Thursday, January 15, 2015

The poor hit harder by local taxes; bottom 40 percent left out in Asa tax cut

Posted By on Thu, Jan 15, 2015 at 6:50 AM

NEW YORK TIME
  • New York Time

Food for tax policy thought in the New York Times on a study that shows that the less you earn the more your income goes to local taxes.

Arkansas knows the feeling well. We rely heavily on a regressive sales tax. And a failure to adequately index the once-progressive income tax over the years has increased that burden on the working poor. Gov. Asa Hutchinson aims to do something about that for middle income workers, but omits the poorest workers, those making less than roughly $21,000, from any benefits of his big income tax cut legislation. A round of tax cutting in 2013 gave a tiny income tax break to the poor but gave most of the benefits to the ultra wealthy in a capital gains tax cut and tax cuts for manufacturers. That 2013 law also gave the same .1 percent tax cut to billionaires that it gave to someone making under $21,000.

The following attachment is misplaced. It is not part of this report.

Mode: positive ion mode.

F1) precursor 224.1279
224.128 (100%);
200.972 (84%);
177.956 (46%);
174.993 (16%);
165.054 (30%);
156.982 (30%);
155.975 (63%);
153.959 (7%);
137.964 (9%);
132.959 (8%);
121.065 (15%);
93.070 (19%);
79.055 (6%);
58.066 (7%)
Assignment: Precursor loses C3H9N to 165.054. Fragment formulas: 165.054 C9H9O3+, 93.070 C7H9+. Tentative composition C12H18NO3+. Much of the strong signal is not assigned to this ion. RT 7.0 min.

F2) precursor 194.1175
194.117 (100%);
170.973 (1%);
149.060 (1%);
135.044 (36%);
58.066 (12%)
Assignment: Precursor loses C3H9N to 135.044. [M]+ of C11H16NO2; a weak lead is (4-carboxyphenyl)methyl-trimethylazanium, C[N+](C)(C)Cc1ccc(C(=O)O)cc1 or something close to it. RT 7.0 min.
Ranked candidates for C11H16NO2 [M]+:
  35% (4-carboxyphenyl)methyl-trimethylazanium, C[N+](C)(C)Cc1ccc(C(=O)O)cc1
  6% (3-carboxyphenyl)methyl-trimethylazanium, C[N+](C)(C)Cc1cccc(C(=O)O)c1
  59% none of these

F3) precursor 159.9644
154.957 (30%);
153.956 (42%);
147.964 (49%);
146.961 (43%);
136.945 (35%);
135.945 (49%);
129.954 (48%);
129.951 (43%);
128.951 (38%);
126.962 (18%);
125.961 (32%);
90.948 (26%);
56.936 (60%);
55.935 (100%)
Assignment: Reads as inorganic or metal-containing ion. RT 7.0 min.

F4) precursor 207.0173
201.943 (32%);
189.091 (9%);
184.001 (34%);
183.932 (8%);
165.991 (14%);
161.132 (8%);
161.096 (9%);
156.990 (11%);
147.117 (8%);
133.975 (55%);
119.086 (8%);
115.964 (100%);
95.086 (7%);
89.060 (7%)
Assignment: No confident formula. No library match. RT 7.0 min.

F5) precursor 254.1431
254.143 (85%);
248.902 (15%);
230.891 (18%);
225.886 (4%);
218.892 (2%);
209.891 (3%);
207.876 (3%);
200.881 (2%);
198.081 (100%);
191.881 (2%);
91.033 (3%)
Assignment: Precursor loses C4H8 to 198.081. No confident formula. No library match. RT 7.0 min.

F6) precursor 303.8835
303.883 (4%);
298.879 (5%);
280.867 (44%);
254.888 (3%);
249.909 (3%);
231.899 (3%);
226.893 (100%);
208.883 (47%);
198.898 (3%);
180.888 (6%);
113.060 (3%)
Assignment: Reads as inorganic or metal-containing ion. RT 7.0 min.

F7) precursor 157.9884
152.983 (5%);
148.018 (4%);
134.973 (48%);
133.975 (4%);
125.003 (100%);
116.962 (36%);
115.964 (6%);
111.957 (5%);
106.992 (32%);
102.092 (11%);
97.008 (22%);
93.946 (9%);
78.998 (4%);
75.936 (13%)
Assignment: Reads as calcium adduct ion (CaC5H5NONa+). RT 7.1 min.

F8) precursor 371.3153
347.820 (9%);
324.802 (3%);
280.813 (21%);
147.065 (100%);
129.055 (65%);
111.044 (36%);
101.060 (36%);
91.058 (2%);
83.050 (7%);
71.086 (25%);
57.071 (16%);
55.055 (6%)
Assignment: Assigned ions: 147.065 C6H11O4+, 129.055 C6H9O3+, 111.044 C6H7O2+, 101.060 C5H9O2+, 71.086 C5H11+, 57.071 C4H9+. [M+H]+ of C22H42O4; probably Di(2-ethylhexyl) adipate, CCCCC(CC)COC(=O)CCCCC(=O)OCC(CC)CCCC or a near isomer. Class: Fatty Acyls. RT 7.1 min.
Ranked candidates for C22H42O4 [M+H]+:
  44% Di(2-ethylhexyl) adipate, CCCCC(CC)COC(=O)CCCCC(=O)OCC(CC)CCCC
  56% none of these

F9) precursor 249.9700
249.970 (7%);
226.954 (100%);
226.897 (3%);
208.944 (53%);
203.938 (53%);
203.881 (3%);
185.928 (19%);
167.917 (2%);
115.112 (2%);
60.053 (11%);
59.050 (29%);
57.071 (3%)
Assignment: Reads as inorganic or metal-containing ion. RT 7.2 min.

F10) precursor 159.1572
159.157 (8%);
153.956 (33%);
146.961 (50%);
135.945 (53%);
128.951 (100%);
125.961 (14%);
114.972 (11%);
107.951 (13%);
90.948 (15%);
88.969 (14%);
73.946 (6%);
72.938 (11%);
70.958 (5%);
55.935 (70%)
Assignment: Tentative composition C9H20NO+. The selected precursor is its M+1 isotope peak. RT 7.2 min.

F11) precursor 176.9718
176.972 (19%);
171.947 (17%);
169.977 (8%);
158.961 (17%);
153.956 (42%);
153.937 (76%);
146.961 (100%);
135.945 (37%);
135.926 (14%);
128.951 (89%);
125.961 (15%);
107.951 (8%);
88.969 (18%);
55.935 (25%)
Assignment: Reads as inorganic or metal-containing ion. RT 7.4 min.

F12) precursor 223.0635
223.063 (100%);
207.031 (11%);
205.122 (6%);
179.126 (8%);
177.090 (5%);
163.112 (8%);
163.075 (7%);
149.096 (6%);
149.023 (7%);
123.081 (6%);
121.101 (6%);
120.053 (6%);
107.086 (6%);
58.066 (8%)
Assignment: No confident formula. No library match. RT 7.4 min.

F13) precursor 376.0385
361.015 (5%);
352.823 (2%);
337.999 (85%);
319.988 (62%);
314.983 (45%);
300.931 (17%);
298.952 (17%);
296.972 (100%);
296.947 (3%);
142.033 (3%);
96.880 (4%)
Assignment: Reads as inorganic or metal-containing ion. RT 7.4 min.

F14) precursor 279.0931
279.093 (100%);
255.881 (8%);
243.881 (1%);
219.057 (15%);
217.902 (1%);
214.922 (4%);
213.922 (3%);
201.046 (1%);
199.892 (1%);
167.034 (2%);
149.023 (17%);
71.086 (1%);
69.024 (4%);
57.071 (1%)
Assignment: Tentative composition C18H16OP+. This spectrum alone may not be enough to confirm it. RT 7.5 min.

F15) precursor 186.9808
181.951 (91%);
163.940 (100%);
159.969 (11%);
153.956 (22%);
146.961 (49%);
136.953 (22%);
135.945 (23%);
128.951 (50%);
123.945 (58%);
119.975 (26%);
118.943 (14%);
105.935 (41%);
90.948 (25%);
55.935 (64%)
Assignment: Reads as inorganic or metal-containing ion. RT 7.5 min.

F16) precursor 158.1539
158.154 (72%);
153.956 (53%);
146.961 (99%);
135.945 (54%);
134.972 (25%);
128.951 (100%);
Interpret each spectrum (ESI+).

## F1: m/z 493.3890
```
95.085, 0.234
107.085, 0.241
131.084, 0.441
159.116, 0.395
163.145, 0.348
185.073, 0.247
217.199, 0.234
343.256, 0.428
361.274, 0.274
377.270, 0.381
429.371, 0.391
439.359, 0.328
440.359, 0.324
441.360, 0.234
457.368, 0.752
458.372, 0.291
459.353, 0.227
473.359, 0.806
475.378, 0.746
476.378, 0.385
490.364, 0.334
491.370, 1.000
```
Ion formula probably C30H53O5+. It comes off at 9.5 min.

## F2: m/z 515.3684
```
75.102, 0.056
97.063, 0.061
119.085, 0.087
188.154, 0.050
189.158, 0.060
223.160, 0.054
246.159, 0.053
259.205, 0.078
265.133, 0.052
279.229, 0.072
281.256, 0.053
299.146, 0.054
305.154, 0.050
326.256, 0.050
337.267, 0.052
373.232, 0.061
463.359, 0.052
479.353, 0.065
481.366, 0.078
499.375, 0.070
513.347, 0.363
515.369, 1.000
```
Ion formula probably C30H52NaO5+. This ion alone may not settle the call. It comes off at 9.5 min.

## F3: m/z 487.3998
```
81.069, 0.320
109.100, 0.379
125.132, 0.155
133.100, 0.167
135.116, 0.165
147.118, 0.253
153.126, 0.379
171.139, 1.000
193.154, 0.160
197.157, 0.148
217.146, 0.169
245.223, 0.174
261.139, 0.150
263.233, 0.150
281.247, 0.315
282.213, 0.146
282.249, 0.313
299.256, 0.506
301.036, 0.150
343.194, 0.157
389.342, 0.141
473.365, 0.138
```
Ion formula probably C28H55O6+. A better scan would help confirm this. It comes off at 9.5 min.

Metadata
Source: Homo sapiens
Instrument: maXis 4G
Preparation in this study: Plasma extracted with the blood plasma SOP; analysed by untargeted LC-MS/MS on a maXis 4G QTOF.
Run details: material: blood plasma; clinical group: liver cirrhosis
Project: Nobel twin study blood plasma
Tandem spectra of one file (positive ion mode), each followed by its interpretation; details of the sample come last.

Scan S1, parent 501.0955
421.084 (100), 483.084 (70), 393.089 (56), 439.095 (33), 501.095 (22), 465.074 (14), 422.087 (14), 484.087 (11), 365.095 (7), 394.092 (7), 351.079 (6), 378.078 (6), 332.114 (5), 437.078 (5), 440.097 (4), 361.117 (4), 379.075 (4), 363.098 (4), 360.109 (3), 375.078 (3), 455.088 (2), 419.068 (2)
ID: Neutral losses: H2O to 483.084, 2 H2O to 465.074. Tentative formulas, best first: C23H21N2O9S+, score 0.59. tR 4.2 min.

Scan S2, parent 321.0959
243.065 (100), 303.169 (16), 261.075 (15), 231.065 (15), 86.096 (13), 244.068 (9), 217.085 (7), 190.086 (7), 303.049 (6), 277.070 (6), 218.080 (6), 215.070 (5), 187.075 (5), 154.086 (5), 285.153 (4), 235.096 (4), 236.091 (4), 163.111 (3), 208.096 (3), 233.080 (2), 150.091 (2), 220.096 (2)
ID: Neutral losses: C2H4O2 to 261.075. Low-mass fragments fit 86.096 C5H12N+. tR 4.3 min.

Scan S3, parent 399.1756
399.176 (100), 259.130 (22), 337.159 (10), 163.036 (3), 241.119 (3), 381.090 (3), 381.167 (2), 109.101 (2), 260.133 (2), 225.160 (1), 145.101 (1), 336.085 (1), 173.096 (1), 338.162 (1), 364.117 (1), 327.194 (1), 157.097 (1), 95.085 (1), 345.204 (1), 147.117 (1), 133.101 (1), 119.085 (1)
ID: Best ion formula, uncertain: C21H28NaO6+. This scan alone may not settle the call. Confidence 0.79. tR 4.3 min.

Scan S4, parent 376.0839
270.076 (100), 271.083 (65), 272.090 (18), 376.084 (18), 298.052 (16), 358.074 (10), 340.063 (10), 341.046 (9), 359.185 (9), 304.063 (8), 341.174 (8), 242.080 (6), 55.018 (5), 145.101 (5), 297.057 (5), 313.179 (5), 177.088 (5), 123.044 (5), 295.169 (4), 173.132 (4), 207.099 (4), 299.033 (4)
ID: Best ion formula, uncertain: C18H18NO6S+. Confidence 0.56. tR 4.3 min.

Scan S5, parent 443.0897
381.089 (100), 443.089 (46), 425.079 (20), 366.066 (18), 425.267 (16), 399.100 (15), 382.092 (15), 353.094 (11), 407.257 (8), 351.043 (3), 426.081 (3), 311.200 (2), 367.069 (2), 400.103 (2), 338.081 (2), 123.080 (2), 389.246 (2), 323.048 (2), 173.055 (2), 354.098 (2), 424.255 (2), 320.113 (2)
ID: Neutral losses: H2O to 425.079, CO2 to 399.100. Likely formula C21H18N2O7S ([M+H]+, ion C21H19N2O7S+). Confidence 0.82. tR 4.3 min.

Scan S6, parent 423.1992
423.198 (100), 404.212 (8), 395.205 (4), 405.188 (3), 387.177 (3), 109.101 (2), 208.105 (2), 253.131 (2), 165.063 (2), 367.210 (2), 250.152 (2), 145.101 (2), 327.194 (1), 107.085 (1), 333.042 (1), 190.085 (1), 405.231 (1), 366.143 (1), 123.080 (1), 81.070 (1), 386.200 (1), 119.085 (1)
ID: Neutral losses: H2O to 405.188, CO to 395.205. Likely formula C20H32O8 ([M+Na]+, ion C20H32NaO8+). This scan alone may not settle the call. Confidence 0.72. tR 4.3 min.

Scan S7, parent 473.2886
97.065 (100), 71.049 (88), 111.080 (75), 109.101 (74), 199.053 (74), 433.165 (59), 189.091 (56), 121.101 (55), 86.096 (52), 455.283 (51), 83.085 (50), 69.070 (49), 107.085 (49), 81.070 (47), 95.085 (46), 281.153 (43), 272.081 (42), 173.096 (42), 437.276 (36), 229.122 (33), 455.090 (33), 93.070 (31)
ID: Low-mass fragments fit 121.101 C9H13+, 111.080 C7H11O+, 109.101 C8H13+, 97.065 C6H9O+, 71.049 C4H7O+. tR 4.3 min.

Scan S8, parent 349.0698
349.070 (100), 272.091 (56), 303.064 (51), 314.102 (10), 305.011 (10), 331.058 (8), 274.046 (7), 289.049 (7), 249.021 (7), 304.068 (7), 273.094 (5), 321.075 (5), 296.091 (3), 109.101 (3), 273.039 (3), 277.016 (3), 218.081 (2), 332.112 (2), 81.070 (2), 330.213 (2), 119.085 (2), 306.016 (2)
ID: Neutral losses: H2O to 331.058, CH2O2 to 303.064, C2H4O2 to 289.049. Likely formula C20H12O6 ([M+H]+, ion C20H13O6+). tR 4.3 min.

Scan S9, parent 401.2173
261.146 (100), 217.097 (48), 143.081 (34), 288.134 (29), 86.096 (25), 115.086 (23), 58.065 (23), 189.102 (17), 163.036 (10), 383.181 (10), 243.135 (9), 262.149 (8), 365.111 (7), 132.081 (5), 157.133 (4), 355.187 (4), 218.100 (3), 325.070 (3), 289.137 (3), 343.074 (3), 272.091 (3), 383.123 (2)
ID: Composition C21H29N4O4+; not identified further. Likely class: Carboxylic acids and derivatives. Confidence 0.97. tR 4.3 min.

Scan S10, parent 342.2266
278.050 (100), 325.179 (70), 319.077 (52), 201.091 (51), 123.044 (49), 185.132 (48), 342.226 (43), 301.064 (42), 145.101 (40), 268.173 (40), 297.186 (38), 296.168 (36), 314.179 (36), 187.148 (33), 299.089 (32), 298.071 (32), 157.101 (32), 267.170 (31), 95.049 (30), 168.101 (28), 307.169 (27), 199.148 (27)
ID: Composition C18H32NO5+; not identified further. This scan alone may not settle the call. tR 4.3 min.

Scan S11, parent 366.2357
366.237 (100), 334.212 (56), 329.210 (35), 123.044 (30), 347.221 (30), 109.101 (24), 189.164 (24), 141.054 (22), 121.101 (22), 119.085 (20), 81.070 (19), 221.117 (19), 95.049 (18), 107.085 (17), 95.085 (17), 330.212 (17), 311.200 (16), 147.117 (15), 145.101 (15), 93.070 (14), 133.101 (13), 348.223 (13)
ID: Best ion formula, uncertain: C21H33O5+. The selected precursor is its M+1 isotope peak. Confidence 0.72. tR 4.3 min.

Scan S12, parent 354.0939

The Times reports:

According to the study, in 2015 the poorest fifth of Americans will pay on average 10.9 percent of their income in state and local taxes, the middle fifth will pay 9.4 percent and the top 1 percent will average 5.4 percent.

“Virtually every state’s tax system is fundamentally unfair,” the report concludes. “Unfair tax systems not only exacerbate widening income inequality in the short term, but they also will leave states struggling to raise enough revenue to meet their basic needs in the long term.”

You can go to the Institute on Taxation and Economic Policy for Arkansas-specific information. Arkansas does not make the "terrible ten" most regressive states, where the bottom 20 percent pay almost seven times the percentage of their incomes in taxes as the wealthy. But it doesn't perform very well. See graphic below. Note that the people excluded from any benefits of Gov. Hutchinson's income tax plan — those making less than $21,000 — account for roughly 40 percent of Arkansas taxpayers. His plan offers no benefits for those making more than $80,000 either, however. Roughly half of taxpayers will get some savings.

click to enlarge screen_shot_2015-01-15_at_6.37.42_am.png

Further breakdowns of the impact of various taxes shows the income tax in Arkansas remains progressive in application. Everything else, not so much.

click to enlarge screen_shot_2015-01-15_at_6.43.50_am.png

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